EU Unveils Guidelines for Member States on Temporary Protection for Ukrainian Refugees

The European Commission has introduced operational guidelines of the Temporary Protection Directive in a bid to support the EU Member States applying the Directive.

According to a press release issued by the EU Commission, Ukrainian nationals will be able to move freely in the 27-nation-bloc, using a 15-day visa obtained at the border, and secondary Member States do not impose financial penalties on carriers transporting persons enjoying temporary protection, reports.

The new change was announced by the Vice-President for Promoting our European Way of Life, Margaritis Schinas, who also pointed out that the decision to grant protections to Ukrainians is being put into practice.

“For example, to ensure people can move around the Union unhindered, we clarify that they should be able to receive 15-day visas at the border and that in any case, carriers should not be fined for transporting them without documentation. One of the biggest concerns now is the number of children arriving unaccompanied who need to be registered and given specialised care,” Commissioner Schinas said.

In other words, the Protection Directive will determine guidelines that regulate Ukrainian refugee’s stay in the EU until the war is over and includes the following key points:

  • Clarification on who is eligible for temporary protection, which can include those who benefited from international protection or other protection in Ukraine before February 24, on or after February 24 and their family members.
  • Applying “adequate protection” under national law – which means that the Member States have to offer fundamental rights for arriving refugees. In addition, determining the type of evidence needed to benefit from temporary protection under national law is required.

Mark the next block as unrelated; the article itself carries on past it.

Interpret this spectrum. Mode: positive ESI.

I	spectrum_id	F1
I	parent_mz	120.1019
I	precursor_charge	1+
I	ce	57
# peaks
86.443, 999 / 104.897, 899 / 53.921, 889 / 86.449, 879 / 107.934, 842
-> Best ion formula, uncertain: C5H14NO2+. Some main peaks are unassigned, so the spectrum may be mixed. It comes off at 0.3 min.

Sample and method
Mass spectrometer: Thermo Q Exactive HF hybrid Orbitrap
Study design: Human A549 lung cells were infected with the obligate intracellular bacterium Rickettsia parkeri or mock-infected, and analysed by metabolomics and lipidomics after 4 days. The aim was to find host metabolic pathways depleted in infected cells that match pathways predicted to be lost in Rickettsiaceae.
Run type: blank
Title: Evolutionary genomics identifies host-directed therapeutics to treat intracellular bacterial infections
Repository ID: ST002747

• The encouragement of the Member States to consider extending temporary protection to persons who don’t fall under the scope of application of the decision but who need protection same as those from Ukraine do.
  • Unaccompanied children arriving from Ukraine, which is the current major issue for the EU Member States, should be appointed a legal guardian or other appropriate representation. All children fleeing from the war, regardless of their status, should have full protection and access to education and healthcare.
  • Practising the Directive’s specific rights, meaning that a residence permit should serve as a refugee’s status and should be presented at specific authorities such as employment offices, schools and hospitals. When residence permits are still processed, the Member States will provide the opening of bank accounts and other services.
  • Ensuring free movement before and after issuance of residence permits, essentially allowing the Ukrainian nationals holding biometric passports to be exempted from the requirement of possessing a short-stay visa. In addition, biometric passport holders from Ukraine are able to freely move within the Schengen Area for 90 days within a 180-day-period.

In addition, the EU Commissioner for Home Affairs, Ylva Johansson, said that the EU Member States can handle this situation.

“If we really show the best sides of ourselves in solidarity, we can manage (this challenge),” she said.

According to data published by UNHCR, 3.2 million Ukrainians have left their home country, and most of them reached Poland (1.9 million), Romania (508,692), Moldova (355,426), Hungary (291,230) and Slovakia (234,738).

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